Neon Indian : Live

Two characteristics about Neon Indian stand out: the decidedly hazy, lo-fi sound, and the way that the vocals are often so casual and buried in the mix that you...
Neon Indian : Live
Neon Indian : Live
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Click here for photos of Neon Indian at The Metro in Chicago, IL on November 23rd, 2019 in the QRO Concert Photo Gallery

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 Click here for photos of Neon Indian at The Square Room in Knoxville, TN on March 9th, 2012

 Click here for photos of Neon Indian at Museum of Modern Art in New York, NY on March 7th, 2012

 Click here for QRO’s review of Neon Indian at The Zoo in Brisbane, QLD, Australia on March 1st, 2012

 Click here for photos of Neon Indian at Coca-Cola Center in Oklahoma City, OK on New Year’s Day, 2012

 Click here for QRO’s review of Neon Indian at Hofstra University for Noisey College Tour on November 2nd, 2011

 Click here for photos of Neon Indian at Doug Fir Lounge on October 2rd, 2011

 Click here for photos of Neon Indian at 2011 Governors Ball on Governors Island in New York, NY

 Click here for photos of Neon Indian at Studio at Webster Hall in New York, NY on August 16th, 2010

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 Click here for photos of Neon Indian at 2010 Pitchfork Music Festival

 Click here for photos of Neon Indian at 2010 Creators Project in New York, NY

 Click here for photos of Neon Indian at 2009 Fun Fun Fun Fest in Austin, TX

Two characteristics about Alan Palomo’s Neon Indian stand out that distinguish its sound from most other electronic acts: the decidedly hazy, lo-fi sound, and the way that the vocals are often so casual and buried in the mix that you could mistake them for someone reading to themself in the next room.  These qualities are evidenced by titles like “Deadbeat Summer” and “Terminally Chill”, and are what lead some to lump a number of likeminded acts into the subgenre chillwave, electronic music’s answer to shoegaze.  These are also qualities that tend to work much better on record than in front of an audience, especially one that’s expecting to dance, as was the case on Thursday, April 5th, at the appropriately lo-fi Rhino’s Youth Media Center and All-Ages Club in Bloomington, IN.

The band took the stage quickly, giving all the cues that we were in for a night of shoegazing, starting immediately without addressing the crowd while some were wearing sunglasses in the even-darker-than-normal and fogged club.  Palomo’s vocals were at least as buried in the mix as on record, and equally lackadaisical.  The band’s stage presence matched his vocals, but there was a stark mismatch between the energy of his vocals and that of himself as a performer.  He shimmied and swung around the stage, earnestly delivering vocals that arrived as a hush.  The crowd fed off of this energy, which in turn fed the band.  By the time the standout track “Fallout” from last year’s second album Era Extraña came in the middle of the set, the band was ready to make it a standout of the set too.  Perhaps the slowest song in the Neon Indian catalogue, it is somehow also one of the most energetic.  This energy comes in the form of the tension created by the immense, cloudy and ominous pulses that infrequently jolt an otherwise plodding song to life.  The band jolted along with it, dropping each towering note on the crowd, which they gratefully accepted.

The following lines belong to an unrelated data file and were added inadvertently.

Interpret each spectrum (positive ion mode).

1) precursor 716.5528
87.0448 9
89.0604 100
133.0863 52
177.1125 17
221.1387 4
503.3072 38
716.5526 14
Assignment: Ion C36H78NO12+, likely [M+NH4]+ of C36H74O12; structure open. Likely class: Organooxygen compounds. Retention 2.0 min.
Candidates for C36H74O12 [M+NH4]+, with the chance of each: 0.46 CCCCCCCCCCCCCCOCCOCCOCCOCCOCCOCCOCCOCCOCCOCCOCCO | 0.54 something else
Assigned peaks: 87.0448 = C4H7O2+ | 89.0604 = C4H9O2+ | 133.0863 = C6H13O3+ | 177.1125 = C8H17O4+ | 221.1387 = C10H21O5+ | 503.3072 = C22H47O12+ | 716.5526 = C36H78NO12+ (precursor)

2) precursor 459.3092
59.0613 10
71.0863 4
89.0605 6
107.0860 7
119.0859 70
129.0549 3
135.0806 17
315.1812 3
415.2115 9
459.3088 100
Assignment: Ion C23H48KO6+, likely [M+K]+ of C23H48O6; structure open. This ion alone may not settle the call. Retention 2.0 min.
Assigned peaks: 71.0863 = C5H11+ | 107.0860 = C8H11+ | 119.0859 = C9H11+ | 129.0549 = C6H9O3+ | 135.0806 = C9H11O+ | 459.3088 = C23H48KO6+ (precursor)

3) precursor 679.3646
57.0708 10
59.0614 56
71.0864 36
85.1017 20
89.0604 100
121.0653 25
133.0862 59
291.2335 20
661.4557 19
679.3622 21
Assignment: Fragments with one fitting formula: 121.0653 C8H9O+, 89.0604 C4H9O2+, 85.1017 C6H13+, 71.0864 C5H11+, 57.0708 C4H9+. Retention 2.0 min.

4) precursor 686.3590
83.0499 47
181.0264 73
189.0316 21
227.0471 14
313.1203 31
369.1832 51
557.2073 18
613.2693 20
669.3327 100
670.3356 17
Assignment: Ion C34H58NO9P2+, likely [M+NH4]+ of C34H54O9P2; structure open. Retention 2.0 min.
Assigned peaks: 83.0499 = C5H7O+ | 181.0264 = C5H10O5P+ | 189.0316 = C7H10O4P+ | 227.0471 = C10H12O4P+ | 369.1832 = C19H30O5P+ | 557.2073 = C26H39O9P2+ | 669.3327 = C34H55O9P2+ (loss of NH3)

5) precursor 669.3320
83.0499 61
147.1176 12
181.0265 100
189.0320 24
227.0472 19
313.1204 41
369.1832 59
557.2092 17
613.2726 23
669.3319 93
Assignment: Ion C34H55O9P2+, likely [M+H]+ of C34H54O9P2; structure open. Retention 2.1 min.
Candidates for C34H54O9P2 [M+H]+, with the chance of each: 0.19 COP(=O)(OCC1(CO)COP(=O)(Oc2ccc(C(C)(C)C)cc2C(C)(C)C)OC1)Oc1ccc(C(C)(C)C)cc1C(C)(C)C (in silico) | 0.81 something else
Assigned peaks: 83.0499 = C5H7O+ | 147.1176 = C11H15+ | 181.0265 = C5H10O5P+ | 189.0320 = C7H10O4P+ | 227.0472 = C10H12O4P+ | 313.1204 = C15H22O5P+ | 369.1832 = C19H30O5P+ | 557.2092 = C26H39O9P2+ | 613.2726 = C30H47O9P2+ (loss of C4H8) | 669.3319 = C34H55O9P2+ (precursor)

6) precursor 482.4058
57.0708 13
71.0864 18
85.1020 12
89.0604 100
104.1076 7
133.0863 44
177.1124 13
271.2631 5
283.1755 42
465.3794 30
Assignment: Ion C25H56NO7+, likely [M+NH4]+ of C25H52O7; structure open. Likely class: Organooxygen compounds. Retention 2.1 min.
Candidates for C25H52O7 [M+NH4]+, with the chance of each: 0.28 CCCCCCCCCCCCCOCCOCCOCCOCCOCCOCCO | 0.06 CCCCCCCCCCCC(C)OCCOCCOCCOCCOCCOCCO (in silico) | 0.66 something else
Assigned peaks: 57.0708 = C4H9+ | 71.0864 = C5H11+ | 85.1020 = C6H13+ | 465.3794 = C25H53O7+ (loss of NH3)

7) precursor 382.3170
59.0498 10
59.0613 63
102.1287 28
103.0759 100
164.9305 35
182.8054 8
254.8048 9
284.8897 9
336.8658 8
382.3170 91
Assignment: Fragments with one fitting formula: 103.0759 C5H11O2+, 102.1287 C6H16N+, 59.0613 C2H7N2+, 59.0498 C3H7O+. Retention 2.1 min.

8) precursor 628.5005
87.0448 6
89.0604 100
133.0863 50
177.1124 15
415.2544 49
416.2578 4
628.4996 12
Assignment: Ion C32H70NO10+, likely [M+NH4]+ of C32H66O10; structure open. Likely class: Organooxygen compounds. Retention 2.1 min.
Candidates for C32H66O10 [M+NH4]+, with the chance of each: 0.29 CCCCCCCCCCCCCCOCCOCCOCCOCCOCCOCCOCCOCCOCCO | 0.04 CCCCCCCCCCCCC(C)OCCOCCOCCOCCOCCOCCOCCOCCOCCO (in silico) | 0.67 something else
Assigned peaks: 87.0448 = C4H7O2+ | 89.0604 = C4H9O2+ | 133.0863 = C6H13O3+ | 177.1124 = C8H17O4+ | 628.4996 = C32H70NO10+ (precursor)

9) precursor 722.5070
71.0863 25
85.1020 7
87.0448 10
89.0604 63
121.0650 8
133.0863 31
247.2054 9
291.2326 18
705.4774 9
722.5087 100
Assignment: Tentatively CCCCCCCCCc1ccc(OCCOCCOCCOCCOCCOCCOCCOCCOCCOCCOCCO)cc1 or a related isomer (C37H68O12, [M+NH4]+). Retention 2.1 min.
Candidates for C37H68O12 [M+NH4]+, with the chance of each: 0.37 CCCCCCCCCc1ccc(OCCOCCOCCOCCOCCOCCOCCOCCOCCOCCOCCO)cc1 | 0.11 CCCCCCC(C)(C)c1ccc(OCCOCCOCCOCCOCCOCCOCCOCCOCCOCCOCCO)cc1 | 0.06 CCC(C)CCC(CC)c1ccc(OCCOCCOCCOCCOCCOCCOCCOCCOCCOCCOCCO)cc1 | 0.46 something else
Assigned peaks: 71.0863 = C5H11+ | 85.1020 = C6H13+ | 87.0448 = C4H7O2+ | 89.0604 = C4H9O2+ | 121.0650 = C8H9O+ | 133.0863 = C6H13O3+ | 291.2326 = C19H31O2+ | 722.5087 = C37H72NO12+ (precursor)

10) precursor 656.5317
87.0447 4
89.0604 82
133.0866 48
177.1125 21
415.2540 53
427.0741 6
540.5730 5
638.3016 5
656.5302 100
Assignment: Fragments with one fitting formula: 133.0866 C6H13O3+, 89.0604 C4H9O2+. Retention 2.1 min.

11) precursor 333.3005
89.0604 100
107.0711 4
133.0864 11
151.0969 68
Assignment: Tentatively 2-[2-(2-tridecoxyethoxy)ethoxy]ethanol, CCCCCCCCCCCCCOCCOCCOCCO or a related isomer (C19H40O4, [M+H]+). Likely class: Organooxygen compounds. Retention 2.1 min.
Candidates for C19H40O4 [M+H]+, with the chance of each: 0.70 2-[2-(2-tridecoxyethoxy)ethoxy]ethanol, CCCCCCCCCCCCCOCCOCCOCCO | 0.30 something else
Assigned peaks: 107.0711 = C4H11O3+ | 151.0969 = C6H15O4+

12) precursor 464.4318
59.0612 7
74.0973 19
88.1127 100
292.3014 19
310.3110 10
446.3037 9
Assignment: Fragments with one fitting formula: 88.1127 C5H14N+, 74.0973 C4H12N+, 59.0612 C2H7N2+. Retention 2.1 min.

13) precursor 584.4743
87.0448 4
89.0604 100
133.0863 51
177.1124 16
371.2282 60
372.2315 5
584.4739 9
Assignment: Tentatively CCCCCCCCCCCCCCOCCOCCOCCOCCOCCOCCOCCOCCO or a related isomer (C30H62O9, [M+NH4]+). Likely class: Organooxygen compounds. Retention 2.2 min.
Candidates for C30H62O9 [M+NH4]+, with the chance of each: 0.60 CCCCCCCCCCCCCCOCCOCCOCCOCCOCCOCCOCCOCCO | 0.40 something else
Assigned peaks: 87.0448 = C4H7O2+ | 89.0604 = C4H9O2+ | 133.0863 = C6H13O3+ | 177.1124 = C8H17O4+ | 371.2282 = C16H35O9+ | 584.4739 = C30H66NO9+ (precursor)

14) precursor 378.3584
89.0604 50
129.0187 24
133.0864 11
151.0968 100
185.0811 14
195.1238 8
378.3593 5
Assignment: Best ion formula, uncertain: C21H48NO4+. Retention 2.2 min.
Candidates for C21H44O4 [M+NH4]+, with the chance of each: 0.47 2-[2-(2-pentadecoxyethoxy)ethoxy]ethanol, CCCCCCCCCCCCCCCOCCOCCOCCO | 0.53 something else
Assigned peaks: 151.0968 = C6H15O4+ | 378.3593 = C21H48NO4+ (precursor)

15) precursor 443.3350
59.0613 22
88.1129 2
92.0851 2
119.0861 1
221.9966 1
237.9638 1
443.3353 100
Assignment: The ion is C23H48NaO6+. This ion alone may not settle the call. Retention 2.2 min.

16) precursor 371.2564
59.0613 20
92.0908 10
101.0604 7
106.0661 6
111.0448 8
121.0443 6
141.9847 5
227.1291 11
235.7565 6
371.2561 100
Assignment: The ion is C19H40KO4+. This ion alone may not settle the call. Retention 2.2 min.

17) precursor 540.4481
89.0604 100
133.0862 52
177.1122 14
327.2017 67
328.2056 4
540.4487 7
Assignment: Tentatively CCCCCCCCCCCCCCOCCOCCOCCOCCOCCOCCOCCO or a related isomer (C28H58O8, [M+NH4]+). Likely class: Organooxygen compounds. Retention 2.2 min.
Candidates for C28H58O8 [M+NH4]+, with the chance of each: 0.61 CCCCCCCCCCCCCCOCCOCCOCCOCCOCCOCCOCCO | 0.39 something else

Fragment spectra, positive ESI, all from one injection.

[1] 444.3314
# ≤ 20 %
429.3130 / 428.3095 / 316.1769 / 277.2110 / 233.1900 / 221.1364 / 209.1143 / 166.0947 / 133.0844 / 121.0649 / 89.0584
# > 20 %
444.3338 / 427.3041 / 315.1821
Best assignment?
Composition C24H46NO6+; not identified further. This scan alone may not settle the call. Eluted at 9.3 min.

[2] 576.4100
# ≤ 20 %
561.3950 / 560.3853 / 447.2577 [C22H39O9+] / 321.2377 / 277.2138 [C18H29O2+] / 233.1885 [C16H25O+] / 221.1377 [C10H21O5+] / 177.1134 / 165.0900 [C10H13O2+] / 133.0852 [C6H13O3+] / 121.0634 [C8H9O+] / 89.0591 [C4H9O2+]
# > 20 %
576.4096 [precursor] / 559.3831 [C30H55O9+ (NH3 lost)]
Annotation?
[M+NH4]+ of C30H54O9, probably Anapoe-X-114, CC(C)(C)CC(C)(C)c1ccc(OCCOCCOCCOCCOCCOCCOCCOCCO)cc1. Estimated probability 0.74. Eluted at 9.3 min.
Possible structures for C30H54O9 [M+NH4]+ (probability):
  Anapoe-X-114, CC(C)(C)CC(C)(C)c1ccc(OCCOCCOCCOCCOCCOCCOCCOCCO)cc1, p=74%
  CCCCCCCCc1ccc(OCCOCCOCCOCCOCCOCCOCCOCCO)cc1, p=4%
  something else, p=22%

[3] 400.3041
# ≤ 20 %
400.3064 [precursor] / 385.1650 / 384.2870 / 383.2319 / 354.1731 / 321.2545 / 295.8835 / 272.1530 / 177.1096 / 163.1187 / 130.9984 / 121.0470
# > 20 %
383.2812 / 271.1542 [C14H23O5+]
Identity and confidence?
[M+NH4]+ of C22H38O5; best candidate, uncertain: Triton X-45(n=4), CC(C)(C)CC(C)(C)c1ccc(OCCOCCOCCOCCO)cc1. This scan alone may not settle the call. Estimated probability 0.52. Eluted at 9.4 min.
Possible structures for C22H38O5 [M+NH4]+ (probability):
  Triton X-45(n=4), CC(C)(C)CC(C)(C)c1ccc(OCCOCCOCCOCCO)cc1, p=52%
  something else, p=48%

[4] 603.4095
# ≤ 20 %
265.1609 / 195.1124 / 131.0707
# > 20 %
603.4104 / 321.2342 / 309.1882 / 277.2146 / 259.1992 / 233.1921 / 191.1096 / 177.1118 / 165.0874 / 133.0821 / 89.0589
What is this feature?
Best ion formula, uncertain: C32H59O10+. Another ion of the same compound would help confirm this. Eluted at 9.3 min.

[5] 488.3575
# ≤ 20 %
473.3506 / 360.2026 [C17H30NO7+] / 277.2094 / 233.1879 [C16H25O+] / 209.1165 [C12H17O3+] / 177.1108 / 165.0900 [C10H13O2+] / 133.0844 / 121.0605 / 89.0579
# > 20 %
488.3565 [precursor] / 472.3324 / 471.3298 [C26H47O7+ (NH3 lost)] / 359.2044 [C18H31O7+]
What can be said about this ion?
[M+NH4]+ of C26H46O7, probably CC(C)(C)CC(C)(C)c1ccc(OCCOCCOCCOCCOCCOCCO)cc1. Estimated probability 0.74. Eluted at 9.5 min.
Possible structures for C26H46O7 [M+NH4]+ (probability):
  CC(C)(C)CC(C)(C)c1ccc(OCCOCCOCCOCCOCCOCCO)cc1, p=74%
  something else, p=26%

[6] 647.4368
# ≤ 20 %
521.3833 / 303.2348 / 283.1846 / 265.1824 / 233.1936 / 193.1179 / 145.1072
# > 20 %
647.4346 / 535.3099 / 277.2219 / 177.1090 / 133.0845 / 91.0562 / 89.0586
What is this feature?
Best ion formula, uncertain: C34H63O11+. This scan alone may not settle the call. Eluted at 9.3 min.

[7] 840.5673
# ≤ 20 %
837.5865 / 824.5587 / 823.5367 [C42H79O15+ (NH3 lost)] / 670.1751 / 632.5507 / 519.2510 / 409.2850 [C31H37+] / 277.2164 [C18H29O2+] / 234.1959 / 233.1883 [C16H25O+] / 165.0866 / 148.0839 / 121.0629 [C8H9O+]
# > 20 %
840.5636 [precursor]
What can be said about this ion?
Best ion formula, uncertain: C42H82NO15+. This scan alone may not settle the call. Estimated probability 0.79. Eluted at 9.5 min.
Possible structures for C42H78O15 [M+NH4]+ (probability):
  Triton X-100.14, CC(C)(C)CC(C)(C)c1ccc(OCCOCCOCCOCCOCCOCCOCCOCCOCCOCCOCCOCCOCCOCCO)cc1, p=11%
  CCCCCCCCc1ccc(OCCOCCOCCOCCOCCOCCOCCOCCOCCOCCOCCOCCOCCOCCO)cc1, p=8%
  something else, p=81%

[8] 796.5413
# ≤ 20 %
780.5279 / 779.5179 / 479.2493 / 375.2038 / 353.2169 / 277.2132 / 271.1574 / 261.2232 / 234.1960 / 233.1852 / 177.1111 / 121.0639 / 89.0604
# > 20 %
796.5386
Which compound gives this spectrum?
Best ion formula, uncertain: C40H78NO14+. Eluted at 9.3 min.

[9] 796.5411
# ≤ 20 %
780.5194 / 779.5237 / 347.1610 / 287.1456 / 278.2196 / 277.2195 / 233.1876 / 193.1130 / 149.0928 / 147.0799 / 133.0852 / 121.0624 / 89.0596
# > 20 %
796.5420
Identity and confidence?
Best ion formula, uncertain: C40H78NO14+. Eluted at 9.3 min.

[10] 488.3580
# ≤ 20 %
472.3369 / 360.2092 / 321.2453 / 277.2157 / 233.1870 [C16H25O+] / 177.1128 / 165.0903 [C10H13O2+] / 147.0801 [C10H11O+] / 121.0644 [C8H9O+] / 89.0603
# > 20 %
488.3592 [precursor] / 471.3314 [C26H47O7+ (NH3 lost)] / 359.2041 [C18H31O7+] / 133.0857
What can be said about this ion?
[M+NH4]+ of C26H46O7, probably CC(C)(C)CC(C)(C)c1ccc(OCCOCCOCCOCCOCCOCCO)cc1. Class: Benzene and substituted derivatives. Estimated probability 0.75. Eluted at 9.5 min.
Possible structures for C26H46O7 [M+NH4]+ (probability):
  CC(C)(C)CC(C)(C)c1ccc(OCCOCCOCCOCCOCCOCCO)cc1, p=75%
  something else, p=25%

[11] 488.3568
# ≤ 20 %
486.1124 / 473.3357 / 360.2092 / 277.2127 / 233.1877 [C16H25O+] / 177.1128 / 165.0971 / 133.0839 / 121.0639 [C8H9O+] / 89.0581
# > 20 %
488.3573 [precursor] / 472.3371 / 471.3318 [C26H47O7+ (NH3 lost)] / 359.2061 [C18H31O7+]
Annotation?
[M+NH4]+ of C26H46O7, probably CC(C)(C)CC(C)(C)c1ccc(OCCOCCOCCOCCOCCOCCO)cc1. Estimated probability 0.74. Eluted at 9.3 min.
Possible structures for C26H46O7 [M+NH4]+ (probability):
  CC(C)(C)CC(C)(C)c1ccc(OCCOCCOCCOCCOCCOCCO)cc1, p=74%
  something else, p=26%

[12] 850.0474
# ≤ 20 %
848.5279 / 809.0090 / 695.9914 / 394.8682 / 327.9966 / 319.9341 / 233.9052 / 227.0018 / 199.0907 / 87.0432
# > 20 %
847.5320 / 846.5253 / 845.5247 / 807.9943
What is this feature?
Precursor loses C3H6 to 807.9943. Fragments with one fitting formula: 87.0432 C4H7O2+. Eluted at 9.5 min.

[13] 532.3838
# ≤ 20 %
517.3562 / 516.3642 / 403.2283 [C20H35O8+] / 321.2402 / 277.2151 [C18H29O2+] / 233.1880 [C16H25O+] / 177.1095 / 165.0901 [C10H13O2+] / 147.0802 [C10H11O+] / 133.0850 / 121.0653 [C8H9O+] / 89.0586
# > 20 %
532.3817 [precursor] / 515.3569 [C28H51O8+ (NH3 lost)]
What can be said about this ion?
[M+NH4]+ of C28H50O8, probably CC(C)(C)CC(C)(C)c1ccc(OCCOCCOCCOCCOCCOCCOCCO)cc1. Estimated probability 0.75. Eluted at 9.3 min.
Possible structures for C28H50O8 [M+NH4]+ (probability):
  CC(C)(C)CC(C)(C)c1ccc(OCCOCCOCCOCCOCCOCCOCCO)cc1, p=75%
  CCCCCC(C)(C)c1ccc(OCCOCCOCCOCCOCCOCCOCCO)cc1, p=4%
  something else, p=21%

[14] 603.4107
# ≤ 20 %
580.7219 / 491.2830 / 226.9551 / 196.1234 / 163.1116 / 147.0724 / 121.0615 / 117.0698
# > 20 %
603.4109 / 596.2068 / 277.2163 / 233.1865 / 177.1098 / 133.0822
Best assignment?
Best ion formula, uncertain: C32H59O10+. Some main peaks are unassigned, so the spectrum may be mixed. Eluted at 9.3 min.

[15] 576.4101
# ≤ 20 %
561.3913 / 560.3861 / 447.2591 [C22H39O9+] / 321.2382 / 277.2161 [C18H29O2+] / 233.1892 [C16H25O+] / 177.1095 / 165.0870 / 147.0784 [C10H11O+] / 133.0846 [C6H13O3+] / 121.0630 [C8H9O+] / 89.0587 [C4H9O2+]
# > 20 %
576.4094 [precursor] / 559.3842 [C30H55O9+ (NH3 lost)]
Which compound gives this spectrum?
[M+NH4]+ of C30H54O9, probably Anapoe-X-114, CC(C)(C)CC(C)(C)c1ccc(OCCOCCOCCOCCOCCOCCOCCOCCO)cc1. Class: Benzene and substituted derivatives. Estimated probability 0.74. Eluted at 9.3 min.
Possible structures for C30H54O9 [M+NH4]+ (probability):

Now they were ready to have some fun with the bouncy “Psychic Chasms”.  Although still pretty chill, after the weight of “Fallout” was off people’s Alan Palomoshoulders, it seemed like such a rager that someone thought it would be an appropriate song to stage dive to.  With the band fully loosened up, it was the perfect time to move right into crowd-favorite “Polish Girl”, perhaps their most danceable song.  This kept the newfound party going, which continued into “Deadbeat Summer”.

The crowd had warmed the band, and the space between songs was now filled by Palomo talking to the crowd instead of the abstract, icy sound Alan Palomocollages that marked the early stages of the set.  After finishing what Palomo said was their last song, he concluded that they would play a few more songs right then, instead of going through the disingenuous process of waiting for the crowd to urge them out for one more.  As the show ended and the audience turned around, you could see that the crowd had condensed to the point that the once-full club now had an empty back half, an area that they slowly and reluctantly reoccupied on their way out.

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